I’m an admin on the page, so I get a notification that another gym owner here in Indianapolis has commented:
“Better check on that lunge form.”
Now I don’t know about you, but I have better things to do than post snarky comments on people’s Facebook pages.
(Unless we’re “Friends” – in which case you’re basically begging me to post snarky comments!)
But I’ve posted the pic above, so you can see the guys technique.
As you can see, it’s not perfect – but definitely not horrible, either.
But rather than get into some sort of Internet battle royale, I figured it would be more productive to simply talk about proper technique a bit, as well as our role as coaches.
As the performance coach for the Indy Eleven soccer team, we’re currently in-season and we don’t get a ton of time with the guys in the weight room on a weekly basis.
It’s an incredibly long season, and the goal is to maintain their physical qualities (i.e. strength, power, conditioning).
By doing this and keeping them as fresh as possible, we give them the best chance for success. The goal is to have them recovered by Saturday so they can go out and win games on the weekends.
Furthermore, we’ll often get guys in on trial (i.e. trying to make the team) for a handful of days. Some of these guys have have minimal, or even no, lifting experience.
In the case of the above picture, this trialist had been in for about a week, and this was his first training session with us.
We hadn’t done an assessment on him.
I’d never seen him lift in a weight room before.
And I really had no clue about how well he moved.
The situation is far from ideal, but it’s the reality of how things work.
So on any given week, I could have 16-18 guys who are my “regulars”, and then another 2-4 who are new and trying to make the team.
Now let’s talk about technique a bit…
The Internet Expert Coaching “Technique”
Let’s start by getting one thing straight:
There is no such thing as “perfect” technique.
Everyone has different leverages, varying amounts of mobility and stability, and quite simply, everyone moves differently.
Taking that a step further, I’d break technique down into three very broad categories:
- Unacceptable and potentially dangerous,
- Acceptable but still needing work, and
- Very good with minimal work/cuing needed.
Even the best powerlifters and Olympic lifters in the world don’t have perfect technique. In fact, since lifting is their sport, they will often fall into the second group.
In other words, everyone can stand to work on their technique!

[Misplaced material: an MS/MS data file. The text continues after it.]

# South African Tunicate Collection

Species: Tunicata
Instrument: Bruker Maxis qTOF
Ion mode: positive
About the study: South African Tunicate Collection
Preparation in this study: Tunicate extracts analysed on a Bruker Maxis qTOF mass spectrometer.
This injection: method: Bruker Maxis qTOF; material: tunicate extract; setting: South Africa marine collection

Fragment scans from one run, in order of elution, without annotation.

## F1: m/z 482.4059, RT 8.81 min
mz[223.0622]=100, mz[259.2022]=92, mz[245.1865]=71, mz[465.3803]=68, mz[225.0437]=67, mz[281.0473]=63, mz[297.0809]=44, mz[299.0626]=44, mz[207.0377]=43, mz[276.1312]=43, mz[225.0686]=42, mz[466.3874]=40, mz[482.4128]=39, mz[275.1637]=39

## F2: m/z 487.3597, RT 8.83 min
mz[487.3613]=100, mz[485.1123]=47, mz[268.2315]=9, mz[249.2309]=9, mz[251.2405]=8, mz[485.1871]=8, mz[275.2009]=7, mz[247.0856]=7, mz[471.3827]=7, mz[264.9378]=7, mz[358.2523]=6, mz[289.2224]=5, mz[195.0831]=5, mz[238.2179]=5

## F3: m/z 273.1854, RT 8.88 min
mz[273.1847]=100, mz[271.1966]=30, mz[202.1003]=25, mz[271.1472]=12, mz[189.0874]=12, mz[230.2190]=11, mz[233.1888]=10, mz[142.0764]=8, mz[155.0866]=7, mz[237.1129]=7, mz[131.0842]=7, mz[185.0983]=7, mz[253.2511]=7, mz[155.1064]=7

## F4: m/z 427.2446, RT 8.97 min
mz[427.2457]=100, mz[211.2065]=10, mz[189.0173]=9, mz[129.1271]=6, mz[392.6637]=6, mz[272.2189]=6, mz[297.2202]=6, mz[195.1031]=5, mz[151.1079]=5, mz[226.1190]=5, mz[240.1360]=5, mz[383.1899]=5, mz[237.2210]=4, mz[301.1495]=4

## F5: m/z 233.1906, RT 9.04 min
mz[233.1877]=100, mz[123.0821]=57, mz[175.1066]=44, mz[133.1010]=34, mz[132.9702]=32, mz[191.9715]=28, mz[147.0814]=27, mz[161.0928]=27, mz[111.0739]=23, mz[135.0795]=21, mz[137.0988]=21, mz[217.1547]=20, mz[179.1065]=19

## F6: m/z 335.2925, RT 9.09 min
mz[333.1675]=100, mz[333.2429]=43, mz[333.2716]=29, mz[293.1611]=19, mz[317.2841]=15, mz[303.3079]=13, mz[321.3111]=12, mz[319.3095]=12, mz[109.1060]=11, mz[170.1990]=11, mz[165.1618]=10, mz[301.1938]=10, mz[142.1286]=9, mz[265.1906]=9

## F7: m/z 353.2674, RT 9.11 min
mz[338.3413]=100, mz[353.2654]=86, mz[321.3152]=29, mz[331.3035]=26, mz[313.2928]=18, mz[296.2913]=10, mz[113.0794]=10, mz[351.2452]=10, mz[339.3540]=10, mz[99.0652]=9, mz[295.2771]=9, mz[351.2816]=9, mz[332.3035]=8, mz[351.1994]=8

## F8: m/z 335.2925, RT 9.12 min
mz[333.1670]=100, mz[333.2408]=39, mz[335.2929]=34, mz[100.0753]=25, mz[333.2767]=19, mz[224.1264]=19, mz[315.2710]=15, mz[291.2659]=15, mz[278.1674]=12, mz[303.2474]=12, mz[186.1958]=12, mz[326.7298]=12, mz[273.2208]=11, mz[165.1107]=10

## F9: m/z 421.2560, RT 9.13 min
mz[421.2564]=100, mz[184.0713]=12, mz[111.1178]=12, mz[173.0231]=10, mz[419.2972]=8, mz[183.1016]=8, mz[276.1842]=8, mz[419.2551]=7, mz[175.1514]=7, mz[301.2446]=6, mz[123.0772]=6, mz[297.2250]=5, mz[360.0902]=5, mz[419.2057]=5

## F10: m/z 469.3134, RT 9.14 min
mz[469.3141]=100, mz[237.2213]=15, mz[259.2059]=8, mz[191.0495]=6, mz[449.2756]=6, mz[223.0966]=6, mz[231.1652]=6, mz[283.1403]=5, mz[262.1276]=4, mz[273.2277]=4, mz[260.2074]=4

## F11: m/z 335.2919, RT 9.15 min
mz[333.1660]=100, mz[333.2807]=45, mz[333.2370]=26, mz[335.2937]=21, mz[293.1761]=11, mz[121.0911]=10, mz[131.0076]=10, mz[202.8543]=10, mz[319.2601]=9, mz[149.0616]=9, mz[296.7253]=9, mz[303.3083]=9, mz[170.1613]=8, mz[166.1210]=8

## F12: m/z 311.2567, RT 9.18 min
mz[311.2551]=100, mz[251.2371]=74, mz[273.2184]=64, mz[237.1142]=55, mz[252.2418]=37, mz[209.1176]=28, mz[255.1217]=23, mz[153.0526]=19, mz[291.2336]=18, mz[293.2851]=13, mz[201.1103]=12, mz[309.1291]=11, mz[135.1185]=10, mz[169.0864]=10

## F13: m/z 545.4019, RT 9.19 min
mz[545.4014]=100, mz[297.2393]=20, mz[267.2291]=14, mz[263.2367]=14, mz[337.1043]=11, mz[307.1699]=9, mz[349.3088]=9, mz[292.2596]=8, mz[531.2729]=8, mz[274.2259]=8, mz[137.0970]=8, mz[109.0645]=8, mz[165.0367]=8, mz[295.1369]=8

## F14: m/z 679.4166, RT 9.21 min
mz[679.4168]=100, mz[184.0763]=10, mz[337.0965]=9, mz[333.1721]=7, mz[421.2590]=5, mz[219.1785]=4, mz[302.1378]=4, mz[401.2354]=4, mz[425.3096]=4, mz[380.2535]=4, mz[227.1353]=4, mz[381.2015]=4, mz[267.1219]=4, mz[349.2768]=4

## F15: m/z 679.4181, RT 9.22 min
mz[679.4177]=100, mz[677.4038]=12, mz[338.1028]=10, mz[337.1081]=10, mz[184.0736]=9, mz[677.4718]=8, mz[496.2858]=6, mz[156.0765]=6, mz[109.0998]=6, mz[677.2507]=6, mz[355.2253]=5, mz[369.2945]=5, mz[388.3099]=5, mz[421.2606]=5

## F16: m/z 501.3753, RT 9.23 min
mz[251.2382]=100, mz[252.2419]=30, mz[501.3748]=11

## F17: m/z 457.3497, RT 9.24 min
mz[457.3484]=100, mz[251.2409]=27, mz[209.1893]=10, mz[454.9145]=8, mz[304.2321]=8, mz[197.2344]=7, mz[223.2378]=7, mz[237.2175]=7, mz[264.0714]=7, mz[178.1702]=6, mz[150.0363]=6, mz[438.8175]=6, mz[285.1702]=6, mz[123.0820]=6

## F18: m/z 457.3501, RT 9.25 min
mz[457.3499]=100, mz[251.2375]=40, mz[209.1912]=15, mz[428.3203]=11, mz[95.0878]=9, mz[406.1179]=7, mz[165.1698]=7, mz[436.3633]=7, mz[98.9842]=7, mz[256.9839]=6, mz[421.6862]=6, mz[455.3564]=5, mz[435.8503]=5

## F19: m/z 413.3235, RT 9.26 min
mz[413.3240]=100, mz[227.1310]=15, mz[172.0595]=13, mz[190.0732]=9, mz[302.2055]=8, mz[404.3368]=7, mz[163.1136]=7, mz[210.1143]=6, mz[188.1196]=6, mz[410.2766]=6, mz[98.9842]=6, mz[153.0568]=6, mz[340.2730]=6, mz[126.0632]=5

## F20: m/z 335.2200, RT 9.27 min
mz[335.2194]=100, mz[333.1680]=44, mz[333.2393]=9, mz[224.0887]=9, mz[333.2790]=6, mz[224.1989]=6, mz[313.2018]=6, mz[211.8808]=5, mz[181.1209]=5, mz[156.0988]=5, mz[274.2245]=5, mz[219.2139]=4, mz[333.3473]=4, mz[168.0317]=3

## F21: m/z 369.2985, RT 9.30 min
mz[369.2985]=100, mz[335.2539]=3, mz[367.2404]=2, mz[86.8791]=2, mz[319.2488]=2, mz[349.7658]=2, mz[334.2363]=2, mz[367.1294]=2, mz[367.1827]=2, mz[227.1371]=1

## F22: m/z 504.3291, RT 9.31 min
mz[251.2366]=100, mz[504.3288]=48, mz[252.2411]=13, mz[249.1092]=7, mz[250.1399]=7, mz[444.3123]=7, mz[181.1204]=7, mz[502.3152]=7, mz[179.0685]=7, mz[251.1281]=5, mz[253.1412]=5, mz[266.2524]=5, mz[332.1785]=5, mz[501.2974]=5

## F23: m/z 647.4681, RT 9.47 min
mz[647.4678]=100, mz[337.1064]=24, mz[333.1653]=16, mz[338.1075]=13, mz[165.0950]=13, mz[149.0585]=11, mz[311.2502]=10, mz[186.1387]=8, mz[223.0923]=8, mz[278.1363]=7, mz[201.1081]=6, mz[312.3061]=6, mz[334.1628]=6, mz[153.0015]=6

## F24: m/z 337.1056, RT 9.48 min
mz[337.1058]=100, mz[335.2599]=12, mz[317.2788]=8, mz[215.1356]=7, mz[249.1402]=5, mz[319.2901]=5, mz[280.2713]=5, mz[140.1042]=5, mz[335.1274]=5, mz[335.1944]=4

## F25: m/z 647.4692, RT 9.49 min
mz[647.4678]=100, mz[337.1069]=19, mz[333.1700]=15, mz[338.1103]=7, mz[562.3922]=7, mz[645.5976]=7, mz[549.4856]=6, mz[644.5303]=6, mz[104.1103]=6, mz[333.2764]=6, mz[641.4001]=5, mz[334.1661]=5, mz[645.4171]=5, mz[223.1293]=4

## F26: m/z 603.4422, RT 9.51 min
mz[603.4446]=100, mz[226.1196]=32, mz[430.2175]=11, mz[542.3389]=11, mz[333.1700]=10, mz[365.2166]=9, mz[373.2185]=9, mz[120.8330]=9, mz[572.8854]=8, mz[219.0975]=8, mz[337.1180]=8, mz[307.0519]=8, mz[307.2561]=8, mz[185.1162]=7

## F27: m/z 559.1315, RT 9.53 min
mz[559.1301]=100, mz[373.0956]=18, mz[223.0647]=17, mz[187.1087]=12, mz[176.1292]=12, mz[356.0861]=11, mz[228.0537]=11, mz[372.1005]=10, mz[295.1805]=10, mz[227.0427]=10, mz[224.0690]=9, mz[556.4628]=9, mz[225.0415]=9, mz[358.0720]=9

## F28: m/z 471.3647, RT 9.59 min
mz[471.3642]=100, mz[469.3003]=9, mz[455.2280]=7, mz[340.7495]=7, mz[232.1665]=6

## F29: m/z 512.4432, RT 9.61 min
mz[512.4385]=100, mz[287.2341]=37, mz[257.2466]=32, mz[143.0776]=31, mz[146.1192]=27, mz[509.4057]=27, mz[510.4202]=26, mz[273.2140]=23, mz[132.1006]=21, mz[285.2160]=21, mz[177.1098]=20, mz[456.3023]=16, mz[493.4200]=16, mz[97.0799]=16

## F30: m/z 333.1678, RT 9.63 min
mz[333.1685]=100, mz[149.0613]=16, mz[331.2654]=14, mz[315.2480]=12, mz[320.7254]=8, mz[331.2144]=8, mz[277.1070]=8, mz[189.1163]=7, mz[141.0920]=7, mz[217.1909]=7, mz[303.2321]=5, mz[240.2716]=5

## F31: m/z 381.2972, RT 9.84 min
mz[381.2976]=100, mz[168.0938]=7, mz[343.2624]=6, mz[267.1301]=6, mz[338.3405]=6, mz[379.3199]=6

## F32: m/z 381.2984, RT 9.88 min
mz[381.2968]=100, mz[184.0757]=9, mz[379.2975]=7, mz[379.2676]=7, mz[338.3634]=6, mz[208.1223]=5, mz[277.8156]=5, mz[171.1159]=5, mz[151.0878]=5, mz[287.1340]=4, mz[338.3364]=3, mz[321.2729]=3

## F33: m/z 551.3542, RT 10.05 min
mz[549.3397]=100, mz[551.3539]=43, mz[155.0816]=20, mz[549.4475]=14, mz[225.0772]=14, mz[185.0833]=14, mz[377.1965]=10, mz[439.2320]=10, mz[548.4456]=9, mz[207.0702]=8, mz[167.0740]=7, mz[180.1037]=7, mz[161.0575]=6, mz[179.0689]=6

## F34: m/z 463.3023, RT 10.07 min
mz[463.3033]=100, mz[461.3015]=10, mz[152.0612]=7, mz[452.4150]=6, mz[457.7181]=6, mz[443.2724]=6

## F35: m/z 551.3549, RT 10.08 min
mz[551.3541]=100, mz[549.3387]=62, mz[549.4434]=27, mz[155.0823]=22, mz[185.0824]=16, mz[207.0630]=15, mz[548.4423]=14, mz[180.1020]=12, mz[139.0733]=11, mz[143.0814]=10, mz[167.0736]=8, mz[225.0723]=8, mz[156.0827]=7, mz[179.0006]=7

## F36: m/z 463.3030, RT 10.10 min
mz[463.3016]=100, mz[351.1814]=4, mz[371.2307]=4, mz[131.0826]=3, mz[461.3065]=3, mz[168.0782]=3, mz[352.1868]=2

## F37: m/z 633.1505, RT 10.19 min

Now with regards to the gentleman above, is his technique perfect?
I’d love to get him into a perfect 90-90 position for his split-squat.
I’d love to see him exhale, bringing those ribs down a bit.
I’d love to see him also curl his pelvis underneath him a bit, to get a nice canister position where his diaphragm and pelvic floor are facing each other.
I’d love to see his weight balanced perfectly in a tripod position on the front foot, and able to drop straight down and stretch his rectus femoris on the back leg.
Quite simply, I know what perfect technique should look like – and no, we’re not there yet.
But really, that’s not the point.
The point is, when you look at one single picture of someone lifting, with ZERO background information, you have no perspective or context with regards to the situation.
Would I like his technique to improve? Sure.
But do you know where his technique was 5 minutes before this?
Or even better, 5 reps before this?
I do – I was there 🙂
And I can tell you this much – this rep was vastly better than the previous ones were.
This is the key here – we’re always working towards better technique.
And once you think you have it dialed in?
I guarantee it can still be better.
But please understand that the continuum of “Acceptable” technique is incredibly long.
Another Example of Coaching & Technique
A few years back, I was working with a gal who originally came to us for weight/fat loss.
She was a very dedicated client, and eventually achieved her body comp related goals. Following this, she decided to move into more serious strength training, and her goal was to someday compete in power or Olympic lifting.
Her journey was far from easy, though.
First and foremost, she was incredibly unstable and, therefore, injury prone. Programming for her was not simple.
And to make matters worse, she flat-out didn’t move particularly well. While some people have very fast or malleable nervous systems, others really struggle to pick up new movements or adjustments in technique.
I often posted a picture of her overhead squatting in my training lectures, to talk about this very point.
If you saw a still shot of this woman overhead squatting, you may not be all that impressed.
If you looked at it long enough, you’d probably see things you’d like to fix. Or tweaks you’d like to make to her technique.
But in that same breath, I’d tell you how much better this woman moved than before.
That it was as much about the progress we’d taken to get to this point, versus simply nitpicking her technique from one still frame.
In fact, when she first showed up at IFAST years ago, she couldn’t squat her bodyweight or perform a Goblet squat without pain in her knees.
So the fact that she could overhead squat with pretty good form?
To me, that was a huge victory.
My goal here isn’t to “call this guy out” as much as it is to bring up a very valid point.
As a coach, I have athletes of all shapes, sizes and abilities that I train.
Not one of them displays “perfect” technique.
To dial in and get it closer to what you know (or think) ideal is.
Because Kaizen, or continuous improvement, is what coaching is all about.
All the best